Current TV, the progressive cable-TV channel founded in San Francisco by Al Gore, on March 30 fired its headliner, Keith Olbermann, citing his alleged temper tantrums and repeated failures to report for work.
Last week, Olbermann sued and demanded between $50 million and $70 million. Current TV executives released a statement in response: “We hope Mr. Olbermann understands that when it comes to the legal process, he is actually required to show up.”
That zinger is the only clever thing Current TV has done since it made the decision to contact Olbermann’s agent.
When Gore and his business partner Joel Hyatt created Current TV in 2005, they were on to something: A shoestring TV and online media network, with an aggressively progressive bent and a focus on cheap, user-generated content. It was launched the same year as YouTube. It had the potential to be weird, interesting and unpredictable.
But then it hired Olbermann, followed by the most predictable calamity imaginable.
Olbermann is passionate, articulate and intense. But he also has a track record.
- ESPN: While anchoring the network’s “SportsCenter” program, Olbermann showed up on “The Daily Show” and mocked Bristol, Conn. — the headquarters of ESPN — as a “godforsaken place.” Olbermann repeatedly browbeat his ESPN2 co-anchor Suzy Kolber to the point where she was often reduced to tears; Olbermann later apologized to Kolber on Salon’s website: “I pumped up some small-scale complaints into a scenario in which she was at fault for everything ESPN2 hadn’t become.”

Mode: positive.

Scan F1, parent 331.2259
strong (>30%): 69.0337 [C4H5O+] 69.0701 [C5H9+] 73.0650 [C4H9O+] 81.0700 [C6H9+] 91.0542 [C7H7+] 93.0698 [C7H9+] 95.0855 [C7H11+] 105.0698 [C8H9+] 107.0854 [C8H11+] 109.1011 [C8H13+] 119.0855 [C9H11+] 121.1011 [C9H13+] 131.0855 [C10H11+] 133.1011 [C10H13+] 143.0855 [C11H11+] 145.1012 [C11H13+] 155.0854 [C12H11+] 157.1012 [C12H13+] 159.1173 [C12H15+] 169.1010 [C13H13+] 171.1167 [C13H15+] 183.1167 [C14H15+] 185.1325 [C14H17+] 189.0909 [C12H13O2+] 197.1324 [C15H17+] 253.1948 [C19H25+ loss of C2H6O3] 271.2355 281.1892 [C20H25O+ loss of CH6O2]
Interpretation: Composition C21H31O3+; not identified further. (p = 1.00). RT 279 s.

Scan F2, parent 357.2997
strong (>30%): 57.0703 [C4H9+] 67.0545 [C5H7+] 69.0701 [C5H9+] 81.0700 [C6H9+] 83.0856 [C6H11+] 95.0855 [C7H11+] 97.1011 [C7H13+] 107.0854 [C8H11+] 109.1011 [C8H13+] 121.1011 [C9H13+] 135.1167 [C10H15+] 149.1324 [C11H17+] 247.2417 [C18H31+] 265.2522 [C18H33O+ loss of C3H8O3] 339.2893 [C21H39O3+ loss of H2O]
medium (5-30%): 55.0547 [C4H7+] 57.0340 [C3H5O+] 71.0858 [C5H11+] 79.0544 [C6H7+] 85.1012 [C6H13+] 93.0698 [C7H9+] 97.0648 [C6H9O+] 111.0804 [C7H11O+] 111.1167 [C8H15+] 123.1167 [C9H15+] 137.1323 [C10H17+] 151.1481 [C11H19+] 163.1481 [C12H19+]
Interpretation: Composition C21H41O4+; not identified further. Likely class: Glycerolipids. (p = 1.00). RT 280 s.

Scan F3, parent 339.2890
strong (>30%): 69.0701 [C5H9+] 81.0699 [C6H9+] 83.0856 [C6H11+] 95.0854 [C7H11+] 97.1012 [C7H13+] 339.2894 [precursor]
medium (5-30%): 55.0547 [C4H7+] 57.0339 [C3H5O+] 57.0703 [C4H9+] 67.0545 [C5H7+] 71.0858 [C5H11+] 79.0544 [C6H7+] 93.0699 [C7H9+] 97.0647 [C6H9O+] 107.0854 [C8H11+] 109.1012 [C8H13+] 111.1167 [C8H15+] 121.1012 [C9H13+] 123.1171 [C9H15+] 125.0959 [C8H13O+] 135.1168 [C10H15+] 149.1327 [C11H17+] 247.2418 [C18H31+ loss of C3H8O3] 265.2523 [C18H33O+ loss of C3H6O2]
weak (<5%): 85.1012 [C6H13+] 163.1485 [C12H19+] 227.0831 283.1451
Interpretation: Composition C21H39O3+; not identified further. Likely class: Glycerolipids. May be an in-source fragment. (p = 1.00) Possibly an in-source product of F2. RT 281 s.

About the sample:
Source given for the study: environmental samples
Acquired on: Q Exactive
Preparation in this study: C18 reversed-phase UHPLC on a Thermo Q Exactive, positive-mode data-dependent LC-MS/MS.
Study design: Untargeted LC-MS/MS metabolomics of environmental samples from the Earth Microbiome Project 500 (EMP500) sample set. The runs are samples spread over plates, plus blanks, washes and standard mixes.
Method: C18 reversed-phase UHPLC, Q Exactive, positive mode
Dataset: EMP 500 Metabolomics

ESPN spokesman Mike Soltys later declared, “He didn’t burn bridges. He napalmed them.”
- MSNBC: Olbermann grew so disgusted by the Monica Lewinsky coverage that he began dragging his feet and had to be forced to go on the air, despite the fact that he was the anchor of a nightly program dedicated to the scandal. Olbermann was paid a lot of money to cover the most important domestic story of the late 1990s, and he spent so much time sulking that he and MSNBC ultimately parted ways.
- Fox Sports: After feuding with his superiors, Olbermann reported on air that his boss, Rupert Murdoch, was about to sell the Los Angeles Dodgers. The story was certainly newsworthy, but Olbermann’s report had the tinge of payback to it, and he was immediately fired.
- MSNBC (again): Last year, after feuding with his superiors, Olbermann surprised MSNBC executives by resigning on the air during the last 10 minutes of “Countdown.”
Current TV’s executives knew everything about Olbermann. But they decided his on-air charisma would compensate for his temper.
Twelve months, a five-year $50 million contract and one lawsuit later, here is the substance of Olbermann’s complaints: He was required to promote other Current TV anchors; he had to help promote the network during marketing events; the production quality was shoddy; the limo drivers who picked him up would sometimes talk to him.
Gore and his colleagues had a bright idea seven years ago. Then they blew a wad of cash on a prima donna, and all they got was a bill from their lawyers. And their replacement for Olbermann is Eliot Spitzer.
They should’ve stuck to their vision and hired the keyboard-playing cat that has become an Internet star or used other user-generated content instead of an overpaid and overrated commentator.